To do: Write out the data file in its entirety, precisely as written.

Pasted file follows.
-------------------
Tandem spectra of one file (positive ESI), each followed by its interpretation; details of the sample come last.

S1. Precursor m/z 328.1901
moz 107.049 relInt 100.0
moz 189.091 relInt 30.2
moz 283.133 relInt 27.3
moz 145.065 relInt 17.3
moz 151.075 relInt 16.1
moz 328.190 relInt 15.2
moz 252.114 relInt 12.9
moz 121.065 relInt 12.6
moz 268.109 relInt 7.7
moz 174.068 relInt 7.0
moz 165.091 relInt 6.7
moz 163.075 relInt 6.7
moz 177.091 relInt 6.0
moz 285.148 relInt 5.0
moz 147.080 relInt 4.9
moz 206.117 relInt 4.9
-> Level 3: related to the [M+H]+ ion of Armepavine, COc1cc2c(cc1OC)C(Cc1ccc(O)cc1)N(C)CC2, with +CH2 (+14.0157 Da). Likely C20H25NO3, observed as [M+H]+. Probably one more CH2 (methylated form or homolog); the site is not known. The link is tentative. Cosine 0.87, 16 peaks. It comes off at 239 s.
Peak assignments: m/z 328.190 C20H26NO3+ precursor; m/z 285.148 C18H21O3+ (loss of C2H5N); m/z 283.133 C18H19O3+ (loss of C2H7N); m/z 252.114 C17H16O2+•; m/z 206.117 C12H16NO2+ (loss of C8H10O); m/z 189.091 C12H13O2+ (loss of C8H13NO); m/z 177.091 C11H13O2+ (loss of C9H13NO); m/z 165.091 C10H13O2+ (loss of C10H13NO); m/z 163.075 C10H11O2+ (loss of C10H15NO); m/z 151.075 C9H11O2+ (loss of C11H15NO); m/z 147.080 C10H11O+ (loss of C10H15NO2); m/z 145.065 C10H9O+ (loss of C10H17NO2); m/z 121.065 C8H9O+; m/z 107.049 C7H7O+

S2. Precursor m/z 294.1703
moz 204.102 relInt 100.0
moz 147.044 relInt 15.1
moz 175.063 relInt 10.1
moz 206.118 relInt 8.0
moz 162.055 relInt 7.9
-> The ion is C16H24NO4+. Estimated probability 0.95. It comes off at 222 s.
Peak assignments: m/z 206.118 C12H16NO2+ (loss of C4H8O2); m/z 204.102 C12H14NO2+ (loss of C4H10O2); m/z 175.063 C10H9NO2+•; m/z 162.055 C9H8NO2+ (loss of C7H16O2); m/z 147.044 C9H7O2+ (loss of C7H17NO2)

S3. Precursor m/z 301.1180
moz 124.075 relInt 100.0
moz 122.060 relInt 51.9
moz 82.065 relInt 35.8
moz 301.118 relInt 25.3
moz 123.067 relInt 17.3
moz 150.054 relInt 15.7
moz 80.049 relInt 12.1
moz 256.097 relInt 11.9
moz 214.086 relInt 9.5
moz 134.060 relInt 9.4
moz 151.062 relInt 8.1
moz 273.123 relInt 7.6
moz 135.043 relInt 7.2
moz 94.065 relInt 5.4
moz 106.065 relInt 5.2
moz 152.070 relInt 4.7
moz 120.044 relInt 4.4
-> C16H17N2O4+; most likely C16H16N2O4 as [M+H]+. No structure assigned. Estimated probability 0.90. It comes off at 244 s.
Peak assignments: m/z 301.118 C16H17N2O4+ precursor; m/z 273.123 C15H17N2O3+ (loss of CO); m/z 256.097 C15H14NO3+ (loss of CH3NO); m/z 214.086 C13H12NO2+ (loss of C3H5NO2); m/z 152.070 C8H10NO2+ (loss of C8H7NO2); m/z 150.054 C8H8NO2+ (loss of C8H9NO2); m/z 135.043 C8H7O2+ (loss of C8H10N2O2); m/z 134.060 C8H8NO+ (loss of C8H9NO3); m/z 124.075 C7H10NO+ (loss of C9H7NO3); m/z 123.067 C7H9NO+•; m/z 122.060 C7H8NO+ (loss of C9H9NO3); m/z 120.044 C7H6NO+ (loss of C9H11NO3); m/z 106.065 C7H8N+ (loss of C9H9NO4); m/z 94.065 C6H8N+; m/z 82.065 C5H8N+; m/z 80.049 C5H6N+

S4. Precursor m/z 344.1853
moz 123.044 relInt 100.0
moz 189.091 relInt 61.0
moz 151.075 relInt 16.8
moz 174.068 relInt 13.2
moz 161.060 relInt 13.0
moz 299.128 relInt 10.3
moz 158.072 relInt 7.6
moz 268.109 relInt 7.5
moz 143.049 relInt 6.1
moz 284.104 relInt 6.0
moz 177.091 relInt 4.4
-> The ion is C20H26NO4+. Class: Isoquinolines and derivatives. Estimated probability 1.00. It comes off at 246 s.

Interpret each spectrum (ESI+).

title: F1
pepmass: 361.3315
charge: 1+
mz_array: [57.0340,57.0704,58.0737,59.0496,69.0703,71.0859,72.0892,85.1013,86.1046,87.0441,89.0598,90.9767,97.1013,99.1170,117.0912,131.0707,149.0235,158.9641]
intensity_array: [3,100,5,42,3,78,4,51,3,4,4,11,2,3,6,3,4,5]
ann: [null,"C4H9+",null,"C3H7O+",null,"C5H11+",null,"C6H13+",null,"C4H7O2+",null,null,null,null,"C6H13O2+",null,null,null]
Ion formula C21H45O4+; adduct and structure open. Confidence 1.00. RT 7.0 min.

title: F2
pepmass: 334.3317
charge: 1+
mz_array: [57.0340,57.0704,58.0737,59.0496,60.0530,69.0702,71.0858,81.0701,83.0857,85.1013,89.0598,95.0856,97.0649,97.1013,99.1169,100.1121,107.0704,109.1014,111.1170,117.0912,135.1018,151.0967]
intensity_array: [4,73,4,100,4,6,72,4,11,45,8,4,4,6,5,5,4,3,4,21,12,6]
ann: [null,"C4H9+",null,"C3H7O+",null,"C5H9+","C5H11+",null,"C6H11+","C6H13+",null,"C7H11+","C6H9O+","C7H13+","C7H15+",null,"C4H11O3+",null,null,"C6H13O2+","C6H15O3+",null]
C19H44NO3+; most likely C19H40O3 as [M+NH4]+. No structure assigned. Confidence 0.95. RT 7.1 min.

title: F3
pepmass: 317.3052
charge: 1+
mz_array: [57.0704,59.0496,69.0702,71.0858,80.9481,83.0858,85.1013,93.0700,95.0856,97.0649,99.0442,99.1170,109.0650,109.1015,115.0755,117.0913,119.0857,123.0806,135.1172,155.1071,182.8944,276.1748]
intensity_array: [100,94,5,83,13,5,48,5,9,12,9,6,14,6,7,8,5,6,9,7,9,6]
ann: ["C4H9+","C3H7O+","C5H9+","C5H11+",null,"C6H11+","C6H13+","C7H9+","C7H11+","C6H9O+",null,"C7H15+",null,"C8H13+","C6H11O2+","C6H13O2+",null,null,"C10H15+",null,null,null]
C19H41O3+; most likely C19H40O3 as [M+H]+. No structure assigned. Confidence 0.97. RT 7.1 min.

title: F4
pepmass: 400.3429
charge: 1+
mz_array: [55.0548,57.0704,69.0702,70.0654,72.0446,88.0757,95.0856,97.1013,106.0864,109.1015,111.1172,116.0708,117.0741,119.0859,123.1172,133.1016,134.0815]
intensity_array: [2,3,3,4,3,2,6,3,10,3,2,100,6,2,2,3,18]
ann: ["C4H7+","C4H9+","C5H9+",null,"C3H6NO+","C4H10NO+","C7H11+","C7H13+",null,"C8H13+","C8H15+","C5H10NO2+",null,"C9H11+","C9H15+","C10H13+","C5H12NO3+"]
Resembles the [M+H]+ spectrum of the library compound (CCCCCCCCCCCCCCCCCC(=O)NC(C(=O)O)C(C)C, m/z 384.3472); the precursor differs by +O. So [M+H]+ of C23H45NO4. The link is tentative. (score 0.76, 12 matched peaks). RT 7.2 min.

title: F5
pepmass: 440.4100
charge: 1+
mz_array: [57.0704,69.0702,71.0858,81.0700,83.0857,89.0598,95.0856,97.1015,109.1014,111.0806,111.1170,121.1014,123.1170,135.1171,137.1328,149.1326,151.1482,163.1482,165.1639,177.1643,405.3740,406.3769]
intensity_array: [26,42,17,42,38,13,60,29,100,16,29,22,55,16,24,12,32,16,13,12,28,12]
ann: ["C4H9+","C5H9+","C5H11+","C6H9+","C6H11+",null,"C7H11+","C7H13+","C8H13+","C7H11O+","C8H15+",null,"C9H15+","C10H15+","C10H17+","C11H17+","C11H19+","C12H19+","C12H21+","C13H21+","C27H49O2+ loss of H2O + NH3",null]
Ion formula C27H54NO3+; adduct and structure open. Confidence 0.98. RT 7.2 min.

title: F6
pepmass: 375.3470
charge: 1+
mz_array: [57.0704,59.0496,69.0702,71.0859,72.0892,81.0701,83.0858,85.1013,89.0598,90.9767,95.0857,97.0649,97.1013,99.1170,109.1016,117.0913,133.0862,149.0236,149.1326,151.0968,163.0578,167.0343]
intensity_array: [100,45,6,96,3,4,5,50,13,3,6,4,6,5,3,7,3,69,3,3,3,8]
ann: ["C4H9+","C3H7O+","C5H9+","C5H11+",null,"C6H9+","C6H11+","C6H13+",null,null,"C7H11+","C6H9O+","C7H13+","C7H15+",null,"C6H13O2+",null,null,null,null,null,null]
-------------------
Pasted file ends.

Tandem spectra of one file (positive ESI), each followed by its interpretation; details of the sample come last.

S1. Precursor m/z 328.1901
moz 107.049 relInt 100.0
moz 189.091 relInt 30.2
moz 283.133 relInt 27.3
moz 145.065 relInt 17.3
moz 151.075 relInt 16.1
moz 328.190 relInt 15.2
moz 252.114 relInt 12.9
moz 121.065 relInt 12.6
moz 268.109 relInt 7.7
moz 174.068 relInt 7.0
moz 165.091 relInt 6.7
moz 163.075 relInt 6.7
moz 177.091 relInt 6.0
moz 285.148 relInt 5.0
moz 147.080 relInt 4.9
moz 206.117 relInt 4.9
-> Level 3: related to the [M+H]+ ion of Armepavine, COc1cc2c(cc1OC)C(Cc1ccc(O)cc1)N(C)CC2, with +CH2 (+14.0157 Da). Likely C20H25NO3, observed as [M+H]+. Probably one more CH2 (methylated form or homolog); the site is not known. The link is tentative. Cosine 0.87, 16 peaks. It comes off at 239 s.
Peak assignments: m/z 328.190 C20H26NO3+ precursor; m/z 285.148 C18H21O3+ (loss of C2H5N); m/z 283.133 C18H19O3+ (loss of C2H7N); m/z 252.114 C17H16O2+•; m/z 206.117 C12H16NO2+ (loss of C8H10O); m/z 189.091 C12H13O2+ (loss of C8H13NO); m/z 177.091 C11H13O2+ (loss of C9H13NO); m/z 165.091 C10H13O2+ (loss of C10H13NO); m/z 163.075 C10H11O2+ (loss of C10H15NO); m/z 151.075 C9H11O2+ (loss of C11H15NO); m/z 147.080 C10H11O+ (loss of C10H15NO2); m/z 145.065 C10H9O+ (loss of C10H17NO2); m/z 121.065 C8H9O+; m/z 107.049 C7H7O+

S2. Precursor m/z 294.1703
moz 204.102 relInt 100.0
moz 147.044 relInt 15.1
moz 175.063 relInt 10.1
moz 206.118 relInt 8.0
moz 162.055 relInt 7.9
-> The ion is C16H24NO4+. Estimated probability 0.95. It comes off at 222 s.
Peak assignments: m/z 206.118 C12H16NO2+ (loss of C4H8O2); m/z 204.102 C12H14NO2+ (loss of C4H10O2); m/z 175.063 C10H9NO2+•; m/z 162.055 C9H8NO2+ (loss of C7H16O2); m/z 147.044 C9H7O2+ (loss of C7H17NO2)

S3. Precursor m/z 301.1180
moz 124.075 relInt 100.0
moz 122.060 relInt 51.9
moz 82.065 relInt 35.8
moz 301.118 relInt 25.3
moz 123.067 relInt 17.3
moz 150.054 relInt 15.7
moz 80.049 relInt 12.1
moz 256.097 relInt 11.9
moz 214.086 relInt 9.5
moz 134.060 relInt 9.4
moz 151.062 relInt 8.1
moz 273.123 relInt 7.6
moz 135.043 relInt 7.2
moz 94.065 relInt 5.4
moz 106.065 relInt 5.2
moz 152.070 relInt 4.7
moz 120.044 relInt 4.4
-> C16H17N2O4+; most likely C16H16N2O4 as [M+H]+. No structure assigned. Estimated probability 0.90. It comes off at 244 s.
Peak assignments: m/z 301.118 C16H17N2O4+ precursor; m/z 273.123 C15H17N2O3+ (loss of CO); m/z 256.097 C15H14NO3+ (loss of CH3NO); m/z 214.086 C13H12NO2+ (loss of C3H5NO2); m/z 152.070 C8H10NO2+ (loss of C8H7NO2); m/z 150.054 C8H8NO2+ (loss of C8H9NO2); m/z 135.043 C8H7O2+ (loss of C8H10N2O2); m/z 134.060 C8H8NO+ (loss of C8H9NO3); m/z 124.075 C7H10NO+ (loss of C9H7NO3); m/z 123.067 C7H9NO+•; m/z 122.060 C7H8NO+ (loss of C9H9NO3); m/z 120.044 C7H6NO+ (loss of C9H11NO3); m/z 106.065 C7H8N+ (loss of C9H9NO4); m/z 94.065 C6H8N+; m/z 82.065 C5H8N+; m/z 80.049 C5H6N+

S4. Precursor m/z 344.1853
moz 123.044 relInt 100.0
moz 189.091 relInt 61.0
moz 151.075 relInt 16.8
moz 174.068 relInt 13.2
moz 161.060 relInt 13.0
moz 299.128 relInt 10.3
moz 158.072 relInt 7.6
moz 268.109 relInt 7.5
moz 143.049 relInt 6.1
moz 284.104 relInt 6.0
moz 177.091 relInt 4.4
-> The ion is C20H26NO4+. Class: Isoquinolines and derivatives. Estimated probability 1.00. It comes off at 246 s.

Interpret each spectrum (ESI+).

title: F1
pepmass: 361.3315
charge: 1+
mz_array: [57.0340,57.0704,58.0737,59.0496,69.0703,71.0859,72.0892,85.1013,86.1046,87.0441,89.0598,90.9767,97.1013,99.1170,117.0912,131.0707,149.0235,158.9641]
intensity_array: [3,100,5,42,3,78,4,51,3,4,4,11,2,3,6,3,4,5]
ann: [null,"C4H9+",null,"C3H7O+",null,"C5H11+",null,"C6H13+",null,"C4H7O2+",null,null,null,null,"C6H13O2+",null,null,null]
Ion formula C21H45O4+; adduct and structure open. Confidence 1.00. RT 7.0 min.

title: F2
pepmass: 334.3317
charge: 1+
mz_array: [57.0340,57.0704,58.0737,59.0496,60.0530,69.0702,71.0858,81.0701,83.0857,85.1013,89.0598,95.0856,97.0649,97.1013,99.1169,100.1121,107.0704,109.1014,111.1170,117.0912,135.1018,151.0967]
intensity_array: [4,73,4,100,4,6,72,4,11,45,8,4,4,6,5,5,4,3,4,21,12,6]
ann: [null,"C4H9+",null,"C3H7O+",null,"C5H9+","C5H11+",null,"C6H11+","C6H13+",null,"C7H11+","C6H9O+","C7H13+","C7H15+",null,"C4H11O3+",null,null,"C6H13O2+","C6H15O3+",null]
C19H44NO3+; most likely C19H40O3 as [M+NH4]+. No structure assigned. Confidence 0.95. RT 7.1 min.

title: F3
pepmass: 317.3052
charge: 1+
mz_array: [57.0704,59.0496,69.0702,71.0858,80.9481,83.0858,85.1013,93.0700,95.0856,97.0649,99.0442,99.1170,109.0650,109.1015,115.0755,117.0913,119.0857,123.0806,135.1172,155.1071,182.8944,276.1748]
intensity_array: [100,94,5,83,13,5,48,5,9,12,9,6,14,6,7,8,5,6,9,7,9,6]
ann: ["C4H9+","C3H7O+","C5H9+","C5H11+",null,"C6H11+","C6H13+","C7H9+","C7H11+","C6H9O+",null,"C7H15+",null,"C8H13+","C6H11O2+","C6H13O2+",null,null,"C10H15+",null,null,null]
C19H41O3+; most likely C19H40O3 as [M+H]+. No structure assigned. Confidence 0.97. RT 7.1 min.

title: F4
pepmass: 400.3429
charge: 1+
mz_array: [55.0548,57.0704,69.0702,70.0654,72.0446,88.0757,95.0856,97.1013,106.0864,109.1015,111.1172,116.0708,117.0741,119.0859,123.1172,133.1016,134.0815]
intensity_array: [2,3,3,4,3,2,6,3,10,3,2,100,6,2,2,3,18]
ann: ["C4H7+","C4H9+","C5H9+",null,"C3H6NO+","C4H10NO+","C7H11+","C7H13+",null,"C8H13+","C8H15+","C5H10NO2+",null,"C9H11+","C9H15+","C10H13+","C5H12NO3+"]
Resembles the [M+H]+ spectrum of the library compound (CCCCCCCCCCCCCCCCCC(=O)NC(C(=O)O)C(C)C, m/z 384.3472); the precursor differs by +O. So [M+H]+ of C23H45NO4. The link is tentative. (score 0.76, 12 matched peaks). RT 7.2 min.

title: F5
pepmass: 440.4100
charge: 1+
mz_array: [57.0704,69.0702,71.0858,81.0700,83.0857,89.0598,95.0856,97.1015,109.1014,111.0806,111.1170,121.1014,123.1170,135.1171,137.1328,149.1326,151.1482,163.1482,165.1639,177.1643,405.3740,406.3769]
intensity_array: [26,42,17,42,38,13,60,29,100,16,29,22,55,16,24,12,32,16,13,12,28,12]
ann: ["C4H9+","C5H9+","C5H11+","C6H9+","C6H11+",null,"C7H11+","C7H13+","C8H13+","C7H11O+","C8H15+",null,"C9H15+","C10H15+","C10H17+","C11H17+","C11H19+","C12H19+","C12H21+","C13H21+","C27H49O2+ loss of H2O + NH3",null]
Ion formula C27H54NO3+; adduct and structure open. Confidence 0.98. RT 7.2 min.

title: F6
pepmass: 375.3470
charge: 1+
mz_array: [57.0704,59.0496,69.0702,71.0859,72.0892,81.0701,83.0858,85.1013,89.0598,90.9767,95.0857,97.0649,97.1013,99.1170,109.1016,117.0913,133.0862,149.0236,149.1326,151.0968,163.0578,167.0343]
intensity_array: [100,45,6,96,3,4,5,50,13,3,6,4,6,5,3,7,3,69,3,3,3,8]
ann: ["C4H9+","C3H7O+","C5H9+","C5H11+",null,"C6H9+","C6H11+","C6H13+",null,null,"C7H11+","C6H9O+","C7H13+","C7H15+",null,"C6H13O2+",null,null,null,null,null,null]